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IT

Microsoft 365 Email Encryption

In today’s professional environment, we often find ourselves needing to share sensitive information with others, both in and outside of our organization. This can include medical files, financial documents, and personal information. There are multiple methods to share this information securely, but these can range from expensive software to time consuming project stand-ups.

However, there is a solution that is both cheap and simple to set up. With a Microsoft 365 business tenant, you have the option to implement Office 365 Message Encryption (OME). OME is recommended for sending sensitive information to people outside your organization, whether they are consumers or other businesses and regardless of which email provider they use (Gmail, Yahoo! Mail, Outlook, etc.).

All you have to do is set up specific rules/triggers (ex: have a user enter ‘encryptme’ in the body of the email) and Exchange will mark their email for secure encryption (including attachments!). You could also skip the user entry portion and set rules for automatic encryption if outside your organization, on detection of sensitive data patterns, or even specific senders/recipients.

Ok, I know you’re thinking that this all sounds good, but how much is this going to cost me?

OME is built on Azure Rights Management (RMS). This is not automatically included in every M365 product license. The only licenses to include this as part of the package are E3 and above. All Business Basic/Standard and E1 will require the Azure Information Protection (AIP) add-on. This will cost you $2/user/month. However, the good news is that recipients do not require a M365 subscription or license to view encrypted messages. They will just need to enter a one-time passcode to open the message (if using Outlook, this will be handled in the background automatically).

Microsoft’s encryption offering is an easy (and cheap) method to sending sensitive information outside of your organization. The diverse rules that can be created will reduce the impact on your end users and will require less training on the what/when/why questions.

Categories
IT

Use Microsoft Teams as a PBX

If you’re the owner of a small start-up company, you’ve been forced to decide “Do I need a business telephone number or do I just give everyone my cell number?”

For many small companies, the cost of a phone system (PBX) and phone service is hard to justify given how often it will be used. In addition to the cost, many VOIP handsets get their power from a special POE (“Power over Ethernet”) switch that you have at your office, but your remote employees probably don’t have at home. Firewall and VPN issues can add to the complexity.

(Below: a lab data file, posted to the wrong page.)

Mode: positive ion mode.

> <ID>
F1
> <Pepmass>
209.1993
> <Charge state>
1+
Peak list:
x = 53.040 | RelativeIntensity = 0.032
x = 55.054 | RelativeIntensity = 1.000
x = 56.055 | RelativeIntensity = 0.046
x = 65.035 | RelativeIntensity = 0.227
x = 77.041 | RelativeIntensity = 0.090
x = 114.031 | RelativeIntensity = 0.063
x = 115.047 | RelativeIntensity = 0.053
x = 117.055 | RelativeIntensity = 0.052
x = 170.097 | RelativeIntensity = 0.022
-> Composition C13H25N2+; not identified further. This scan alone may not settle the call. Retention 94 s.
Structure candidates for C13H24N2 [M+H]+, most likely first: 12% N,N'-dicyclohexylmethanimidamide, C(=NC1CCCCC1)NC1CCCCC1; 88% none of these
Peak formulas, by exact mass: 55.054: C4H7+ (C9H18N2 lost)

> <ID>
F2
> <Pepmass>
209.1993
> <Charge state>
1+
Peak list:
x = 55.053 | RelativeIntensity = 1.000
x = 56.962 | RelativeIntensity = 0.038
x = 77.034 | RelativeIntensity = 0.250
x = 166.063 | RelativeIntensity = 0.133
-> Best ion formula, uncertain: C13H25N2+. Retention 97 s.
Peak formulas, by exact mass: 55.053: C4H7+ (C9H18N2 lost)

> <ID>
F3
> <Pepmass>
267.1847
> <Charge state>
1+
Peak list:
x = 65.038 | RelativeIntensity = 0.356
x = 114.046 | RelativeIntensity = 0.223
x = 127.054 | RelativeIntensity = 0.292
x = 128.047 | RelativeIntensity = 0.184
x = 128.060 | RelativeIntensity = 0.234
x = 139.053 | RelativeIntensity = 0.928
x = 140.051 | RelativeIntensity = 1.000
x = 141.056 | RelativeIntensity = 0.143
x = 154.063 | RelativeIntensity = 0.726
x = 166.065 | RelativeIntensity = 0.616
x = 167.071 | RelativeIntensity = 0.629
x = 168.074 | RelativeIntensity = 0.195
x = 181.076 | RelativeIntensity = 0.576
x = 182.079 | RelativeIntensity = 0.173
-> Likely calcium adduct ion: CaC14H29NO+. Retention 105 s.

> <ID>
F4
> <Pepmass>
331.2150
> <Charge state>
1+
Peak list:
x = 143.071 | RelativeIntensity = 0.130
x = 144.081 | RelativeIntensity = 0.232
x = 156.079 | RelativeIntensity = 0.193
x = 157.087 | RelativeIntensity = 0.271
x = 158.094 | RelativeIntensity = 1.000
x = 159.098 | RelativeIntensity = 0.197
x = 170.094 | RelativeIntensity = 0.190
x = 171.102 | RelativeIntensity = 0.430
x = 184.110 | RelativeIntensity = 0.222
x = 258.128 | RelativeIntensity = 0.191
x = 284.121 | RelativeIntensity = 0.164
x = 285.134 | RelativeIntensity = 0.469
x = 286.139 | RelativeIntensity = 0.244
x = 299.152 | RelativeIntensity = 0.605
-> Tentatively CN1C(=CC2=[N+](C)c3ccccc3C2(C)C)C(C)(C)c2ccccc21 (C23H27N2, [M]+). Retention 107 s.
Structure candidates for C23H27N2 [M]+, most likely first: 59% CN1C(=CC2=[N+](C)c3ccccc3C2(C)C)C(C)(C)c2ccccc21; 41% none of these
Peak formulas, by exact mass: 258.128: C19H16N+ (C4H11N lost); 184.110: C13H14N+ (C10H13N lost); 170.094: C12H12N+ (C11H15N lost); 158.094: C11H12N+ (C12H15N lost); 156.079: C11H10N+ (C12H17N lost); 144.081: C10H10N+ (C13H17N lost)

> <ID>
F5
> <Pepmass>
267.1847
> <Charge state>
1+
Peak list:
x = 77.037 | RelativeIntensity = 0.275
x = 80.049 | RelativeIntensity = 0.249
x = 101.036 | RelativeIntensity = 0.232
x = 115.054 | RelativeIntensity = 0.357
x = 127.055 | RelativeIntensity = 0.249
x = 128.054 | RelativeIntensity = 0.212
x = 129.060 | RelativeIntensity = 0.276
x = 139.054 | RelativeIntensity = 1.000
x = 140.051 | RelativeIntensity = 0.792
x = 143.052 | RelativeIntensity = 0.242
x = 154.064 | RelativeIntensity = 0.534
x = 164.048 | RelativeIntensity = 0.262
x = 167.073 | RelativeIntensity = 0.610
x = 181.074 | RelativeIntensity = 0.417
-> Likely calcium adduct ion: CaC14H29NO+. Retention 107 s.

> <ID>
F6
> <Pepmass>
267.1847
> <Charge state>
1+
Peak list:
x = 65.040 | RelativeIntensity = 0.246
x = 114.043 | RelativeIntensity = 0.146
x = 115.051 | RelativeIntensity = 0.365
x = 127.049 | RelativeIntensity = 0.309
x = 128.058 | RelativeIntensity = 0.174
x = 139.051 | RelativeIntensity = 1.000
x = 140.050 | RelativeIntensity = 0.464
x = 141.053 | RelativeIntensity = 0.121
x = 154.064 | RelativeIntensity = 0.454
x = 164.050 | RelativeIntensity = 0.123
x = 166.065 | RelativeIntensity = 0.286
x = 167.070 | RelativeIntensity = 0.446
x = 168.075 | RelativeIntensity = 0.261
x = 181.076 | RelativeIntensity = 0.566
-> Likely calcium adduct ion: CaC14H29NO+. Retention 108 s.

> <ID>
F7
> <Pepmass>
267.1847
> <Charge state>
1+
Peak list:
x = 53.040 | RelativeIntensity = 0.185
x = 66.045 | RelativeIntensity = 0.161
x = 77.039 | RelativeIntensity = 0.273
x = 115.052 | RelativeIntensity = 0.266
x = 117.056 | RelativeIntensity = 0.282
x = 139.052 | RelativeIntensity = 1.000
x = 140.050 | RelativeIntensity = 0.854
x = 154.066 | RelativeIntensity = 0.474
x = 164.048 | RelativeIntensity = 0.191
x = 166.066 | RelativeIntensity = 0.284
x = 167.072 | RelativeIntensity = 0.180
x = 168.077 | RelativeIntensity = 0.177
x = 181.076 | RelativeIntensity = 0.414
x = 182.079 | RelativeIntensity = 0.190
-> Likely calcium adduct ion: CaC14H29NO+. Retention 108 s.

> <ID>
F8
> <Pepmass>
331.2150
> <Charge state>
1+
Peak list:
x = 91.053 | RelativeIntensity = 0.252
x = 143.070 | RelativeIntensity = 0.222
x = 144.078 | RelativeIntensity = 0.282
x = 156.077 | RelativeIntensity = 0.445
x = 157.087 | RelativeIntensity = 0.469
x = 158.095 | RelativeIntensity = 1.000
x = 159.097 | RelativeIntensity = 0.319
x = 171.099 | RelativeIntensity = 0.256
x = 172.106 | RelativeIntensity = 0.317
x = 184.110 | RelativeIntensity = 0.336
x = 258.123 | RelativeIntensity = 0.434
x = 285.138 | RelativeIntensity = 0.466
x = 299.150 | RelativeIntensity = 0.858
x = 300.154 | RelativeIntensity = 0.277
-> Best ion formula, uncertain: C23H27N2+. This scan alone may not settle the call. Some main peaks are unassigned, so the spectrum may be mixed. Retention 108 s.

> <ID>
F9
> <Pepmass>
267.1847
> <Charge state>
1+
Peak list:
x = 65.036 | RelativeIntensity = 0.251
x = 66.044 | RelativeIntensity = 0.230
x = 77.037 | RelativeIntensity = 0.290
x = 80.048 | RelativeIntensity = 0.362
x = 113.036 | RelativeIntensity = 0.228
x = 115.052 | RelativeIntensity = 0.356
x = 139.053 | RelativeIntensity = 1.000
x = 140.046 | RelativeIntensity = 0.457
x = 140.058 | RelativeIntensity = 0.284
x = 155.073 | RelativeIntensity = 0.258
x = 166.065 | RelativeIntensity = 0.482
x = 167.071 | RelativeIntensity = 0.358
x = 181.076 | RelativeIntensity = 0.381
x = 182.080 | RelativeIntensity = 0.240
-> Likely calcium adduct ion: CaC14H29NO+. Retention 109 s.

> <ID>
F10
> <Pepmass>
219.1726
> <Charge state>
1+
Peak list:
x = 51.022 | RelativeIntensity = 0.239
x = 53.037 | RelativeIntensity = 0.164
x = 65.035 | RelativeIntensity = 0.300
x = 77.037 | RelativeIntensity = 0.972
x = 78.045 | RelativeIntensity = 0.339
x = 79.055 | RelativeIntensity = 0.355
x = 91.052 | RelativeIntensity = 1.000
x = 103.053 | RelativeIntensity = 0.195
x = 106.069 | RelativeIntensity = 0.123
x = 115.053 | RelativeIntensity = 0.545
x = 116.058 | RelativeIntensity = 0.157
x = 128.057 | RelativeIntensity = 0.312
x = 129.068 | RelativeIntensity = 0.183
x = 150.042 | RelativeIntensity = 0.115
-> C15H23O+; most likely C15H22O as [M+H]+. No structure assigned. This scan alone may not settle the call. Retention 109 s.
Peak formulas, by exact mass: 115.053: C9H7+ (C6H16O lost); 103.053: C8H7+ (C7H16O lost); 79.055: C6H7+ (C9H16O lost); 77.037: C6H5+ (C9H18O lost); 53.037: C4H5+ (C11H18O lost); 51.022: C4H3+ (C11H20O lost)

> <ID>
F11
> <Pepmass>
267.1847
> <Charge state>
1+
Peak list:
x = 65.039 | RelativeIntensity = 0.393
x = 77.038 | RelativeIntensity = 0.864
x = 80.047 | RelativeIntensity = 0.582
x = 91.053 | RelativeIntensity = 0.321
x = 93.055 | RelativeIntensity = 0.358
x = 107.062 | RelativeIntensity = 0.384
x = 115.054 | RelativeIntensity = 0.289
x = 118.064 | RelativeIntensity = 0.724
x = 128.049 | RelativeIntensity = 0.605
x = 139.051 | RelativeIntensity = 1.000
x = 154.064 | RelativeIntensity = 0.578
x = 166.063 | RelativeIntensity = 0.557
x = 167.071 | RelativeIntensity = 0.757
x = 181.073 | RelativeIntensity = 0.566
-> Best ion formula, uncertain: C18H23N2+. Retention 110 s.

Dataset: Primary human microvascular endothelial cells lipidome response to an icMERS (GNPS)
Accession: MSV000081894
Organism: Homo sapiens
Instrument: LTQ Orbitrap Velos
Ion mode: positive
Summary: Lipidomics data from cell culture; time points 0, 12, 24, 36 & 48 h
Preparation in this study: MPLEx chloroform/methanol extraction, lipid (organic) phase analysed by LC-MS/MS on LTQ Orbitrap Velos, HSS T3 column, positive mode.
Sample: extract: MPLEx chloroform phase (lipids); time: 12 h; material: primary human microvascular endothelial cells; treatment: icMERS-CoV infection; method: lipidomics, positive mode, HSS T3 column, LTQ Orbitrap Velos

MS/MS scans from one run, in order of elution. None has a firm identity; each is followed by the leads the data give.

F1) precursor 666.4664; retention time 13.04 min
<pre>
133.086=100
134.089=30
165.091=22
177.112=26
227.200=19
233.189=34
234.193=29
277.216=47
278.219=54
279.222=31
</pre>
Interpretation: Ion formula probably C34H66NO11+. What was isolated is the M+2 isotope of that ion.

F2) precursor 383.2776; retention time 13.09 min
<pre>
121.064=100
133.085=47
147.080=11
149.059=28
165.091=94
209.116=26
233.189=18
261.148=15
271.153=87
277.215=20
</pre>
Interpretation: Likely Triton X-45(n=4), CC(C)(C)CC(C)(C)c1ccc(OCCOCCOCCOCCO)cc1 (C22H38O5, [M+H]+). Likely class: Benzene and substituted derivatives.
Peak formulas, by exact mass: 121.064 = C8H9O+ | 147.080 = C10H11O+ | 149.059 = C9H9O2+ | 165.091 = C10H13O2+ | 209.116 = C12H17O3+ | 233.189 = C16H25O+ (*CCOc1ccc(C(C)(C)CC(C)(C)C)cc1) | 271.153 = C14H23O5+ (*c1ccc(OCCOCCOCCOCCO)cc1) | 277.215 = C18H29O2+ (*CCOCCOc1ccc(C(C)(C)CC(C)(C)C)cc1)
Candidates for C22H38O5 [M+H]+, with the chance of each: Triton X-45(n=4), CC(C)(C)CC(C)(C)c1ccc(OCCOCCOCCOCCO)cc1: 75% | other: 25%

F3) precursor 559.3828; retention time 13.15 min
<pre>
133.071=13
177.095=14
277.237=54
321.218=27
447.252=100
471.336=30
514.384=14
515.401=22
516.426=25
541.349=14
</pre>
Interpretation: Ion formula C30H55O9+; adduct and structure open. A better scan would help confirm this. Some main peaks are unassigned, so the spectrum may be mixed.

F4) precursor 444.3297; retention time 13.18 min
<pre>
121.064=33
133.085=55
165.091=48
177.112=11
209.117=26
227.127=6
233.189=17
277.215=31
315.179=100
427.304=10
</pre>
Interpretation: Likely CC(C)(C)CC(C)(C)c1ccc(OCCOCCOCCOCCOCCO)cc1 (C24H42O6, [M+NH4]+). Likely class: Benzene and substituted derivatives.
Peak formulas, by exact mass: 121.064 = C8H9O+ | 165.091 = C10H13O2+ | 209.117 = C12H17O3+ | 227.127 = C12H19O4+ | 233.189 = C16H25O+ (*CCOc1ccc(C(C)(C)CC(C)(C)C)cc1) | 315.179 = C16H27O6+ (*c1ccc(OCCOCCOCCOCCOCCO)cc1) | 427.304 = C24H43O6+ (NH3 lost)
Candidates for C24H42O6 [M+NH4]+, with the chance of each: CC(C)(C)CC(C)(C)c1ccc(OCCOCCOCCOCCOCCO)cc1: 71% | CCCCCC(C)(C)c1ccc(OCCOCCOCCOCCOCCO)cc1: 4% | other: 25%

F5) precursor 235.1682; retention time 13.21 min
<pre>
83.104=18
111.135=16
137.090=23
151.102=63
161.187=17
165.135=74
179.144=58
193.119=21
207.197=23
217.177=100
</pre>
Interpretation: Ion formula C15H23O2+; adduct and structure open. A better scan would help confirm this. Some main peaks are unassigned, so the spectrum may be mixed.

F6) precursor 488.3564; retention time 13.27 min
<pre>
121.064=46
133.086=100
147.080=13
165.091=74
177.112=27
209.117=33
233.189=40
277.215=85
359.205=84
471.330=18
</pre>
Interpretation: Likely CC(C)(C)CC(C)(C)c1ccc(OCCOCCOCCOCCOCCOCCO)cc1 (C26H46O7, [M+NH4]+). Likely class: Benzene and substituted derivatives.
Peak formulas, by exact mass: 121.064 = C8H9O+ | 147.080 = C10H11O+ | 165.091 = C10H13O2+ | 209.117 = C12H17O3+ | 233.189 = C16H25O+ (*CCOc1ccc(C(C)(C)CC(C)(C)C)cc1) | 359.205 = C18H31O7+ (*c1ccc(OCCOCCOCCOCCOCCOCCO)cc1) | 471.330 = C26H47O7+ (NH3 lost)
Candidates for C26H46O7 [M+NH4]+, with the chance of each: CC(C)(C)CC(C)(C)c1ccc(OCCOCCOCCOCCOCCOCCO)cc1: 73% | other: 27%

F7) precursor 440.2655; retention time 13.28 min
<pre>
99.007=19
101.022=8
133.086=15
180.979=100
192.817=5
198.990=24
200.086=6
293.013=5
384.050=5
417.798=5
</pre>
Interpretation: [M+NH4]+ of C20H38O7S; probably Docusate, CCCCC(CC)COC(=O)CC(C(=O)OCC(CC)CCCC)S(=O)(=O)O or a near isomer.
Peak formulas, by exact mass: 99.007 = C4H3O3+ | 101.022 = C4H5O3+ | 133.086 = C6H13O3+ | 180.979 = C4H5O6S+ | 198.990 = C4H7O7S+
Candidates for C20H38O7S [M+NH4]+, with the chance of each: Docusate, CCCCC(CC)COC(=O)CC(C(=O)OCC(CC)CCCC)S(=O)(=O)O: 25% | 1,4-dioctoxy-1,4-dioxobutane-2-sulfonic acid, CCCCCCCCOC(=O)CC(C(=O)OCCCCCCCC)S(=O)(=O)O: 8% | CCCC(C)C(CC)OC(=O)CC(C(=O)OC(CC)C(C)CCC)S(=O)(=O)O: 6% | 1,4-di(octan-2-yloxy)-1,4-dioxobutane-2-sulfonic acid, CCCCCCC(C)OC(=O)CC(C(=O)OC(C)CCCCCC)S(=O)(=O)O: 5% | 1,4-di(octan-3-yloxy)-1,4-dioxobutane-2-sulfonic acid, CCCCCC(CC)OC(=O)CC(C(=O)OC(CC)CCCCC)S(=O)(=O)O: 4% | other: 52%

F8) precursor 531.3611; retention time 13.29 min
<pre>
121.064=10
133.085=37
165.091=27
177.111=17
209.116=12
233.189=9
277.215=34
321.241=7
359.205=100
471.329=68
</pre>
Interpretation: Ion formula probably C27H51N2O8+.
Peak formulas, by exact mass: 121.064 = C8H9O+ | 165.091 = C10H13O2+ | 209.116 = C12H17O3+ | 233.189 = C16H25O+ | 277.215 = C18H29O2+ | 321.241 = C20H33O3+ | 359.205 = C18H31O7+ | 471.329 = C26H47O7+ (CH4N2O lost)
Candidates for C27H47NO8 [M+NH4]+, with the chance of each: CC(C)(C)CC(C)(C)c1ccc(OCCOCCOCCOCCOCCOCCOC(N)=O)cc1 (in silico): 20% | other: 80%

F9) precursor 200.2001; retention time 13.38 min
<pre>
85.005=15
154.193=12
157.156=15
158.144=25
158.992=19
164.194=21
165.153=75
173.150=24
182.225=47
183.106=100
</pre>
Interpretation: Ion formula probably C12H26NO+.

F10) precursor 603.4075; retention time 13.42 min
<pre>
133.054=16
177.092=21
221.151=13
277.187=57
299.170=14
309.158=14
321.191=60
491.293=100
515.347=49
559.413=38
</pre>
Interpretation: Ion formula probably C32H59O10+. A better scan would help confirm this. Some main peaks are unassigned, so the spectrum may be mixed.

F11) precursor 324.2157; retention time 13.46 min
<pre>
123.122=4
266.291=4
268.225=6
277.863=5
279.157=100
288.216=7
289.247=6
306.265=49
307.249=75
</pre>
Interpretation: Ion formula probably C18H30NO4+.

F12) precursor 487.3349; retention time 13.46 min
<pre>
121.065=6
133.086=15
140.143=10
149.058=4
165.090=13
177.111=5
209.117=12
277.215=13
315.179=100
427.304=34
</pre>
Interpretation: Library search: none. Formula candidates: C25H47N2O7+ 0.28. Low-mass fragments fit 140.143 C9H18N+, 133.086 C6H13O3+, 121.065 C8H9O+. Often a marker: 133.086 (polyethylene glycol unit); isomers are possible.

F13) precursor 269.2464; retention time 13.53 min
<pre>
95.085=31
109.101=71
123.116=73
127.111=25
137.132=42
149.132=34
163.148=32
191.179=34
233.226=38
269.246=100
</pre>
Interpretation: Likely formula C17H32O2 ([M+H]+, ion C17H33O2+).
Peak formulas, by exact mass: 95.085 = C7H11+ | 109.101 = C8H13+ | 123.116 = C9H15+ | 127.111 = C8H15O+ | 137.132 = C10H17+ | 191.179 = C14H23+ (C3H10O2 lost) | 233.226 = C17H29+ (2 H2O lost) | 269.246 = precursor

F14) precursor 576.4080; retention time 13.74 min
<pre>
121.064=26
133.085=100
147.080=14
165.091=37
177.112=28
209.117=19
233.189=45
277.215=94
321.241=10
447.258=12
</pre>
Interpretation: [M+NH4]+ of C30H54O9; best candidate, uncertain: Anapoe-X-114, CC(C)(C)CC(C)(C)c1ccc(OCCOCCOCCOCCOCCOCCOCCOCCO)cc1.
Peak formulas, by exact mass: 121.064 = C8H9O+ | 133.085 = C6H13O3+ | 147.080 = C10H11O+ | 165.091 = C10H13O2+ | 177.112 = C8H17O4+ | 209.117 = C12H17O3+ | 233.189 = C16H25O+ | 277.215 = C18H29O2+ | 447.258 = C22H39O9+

Many companies are already using Microsoft Teams for internal communications, but – did you know you can link it to the phone network and make and receive phone calls?

For about $20/user/month in licensing fees (in addition to your existing Microsoft 365/Teams license fees), you can add Phone System to your Microsoft Teams environment.

As a pilot project, we just set this up internally at Technicality. We had been using Grasshopper as our “business phone”, but I didn’t like the fact that if someone called the business phone number, it was forwarded to my cell phone and I couldn’t tell if it was a business call or a personal call.

We ported our main number from Grasshopper and have set up an automated attendant (“For sales, press 1. For tech support, press 2…”) to answer calls to the main number. Each licensed Teams user now has their own direct dial (DID) number, so we can give out our direct number or have people call the main number and be transferred to us via the auto attendant.

Incoming calls can be answered on your computer (in the Teams client) or on your mobile phone (in the Teams app). The incoming Caller ID number shows up in the Teams app, so you can tell that you’re receiving a business call via Teams (as opposed to someone dialing your cell number).

Voicemail is included for each licensed user and incoming calls can automatically be sent to voicemail based on your Teams status. Teams automatically transcribes the voicemail message and you can see it in your Teams client or app.

I especially like the fact that you can type a script (for the automated attendant message or for your voicemail message) and Teams will create a “human sounding” voice message (as opposed to having to record and upload the file). If you want to hear what it sounds like – call 205.208.9050. The recording you hear was automatically generated from a typed script.

This isn’t a great solution for everyone. If you really need a physical phone, you can do that with Teams but it’s more complicated/expensive. But – if you’re a small, remote startup and already pretty comfortable with Teams, this may be worth a try to have a “business phone system” without additional phone equipment.

If you have questions or would like help with setting this up, you can call us at the number above, or book a time to discuss (complimentary) on our website.

And – you can quit giving out your cell number.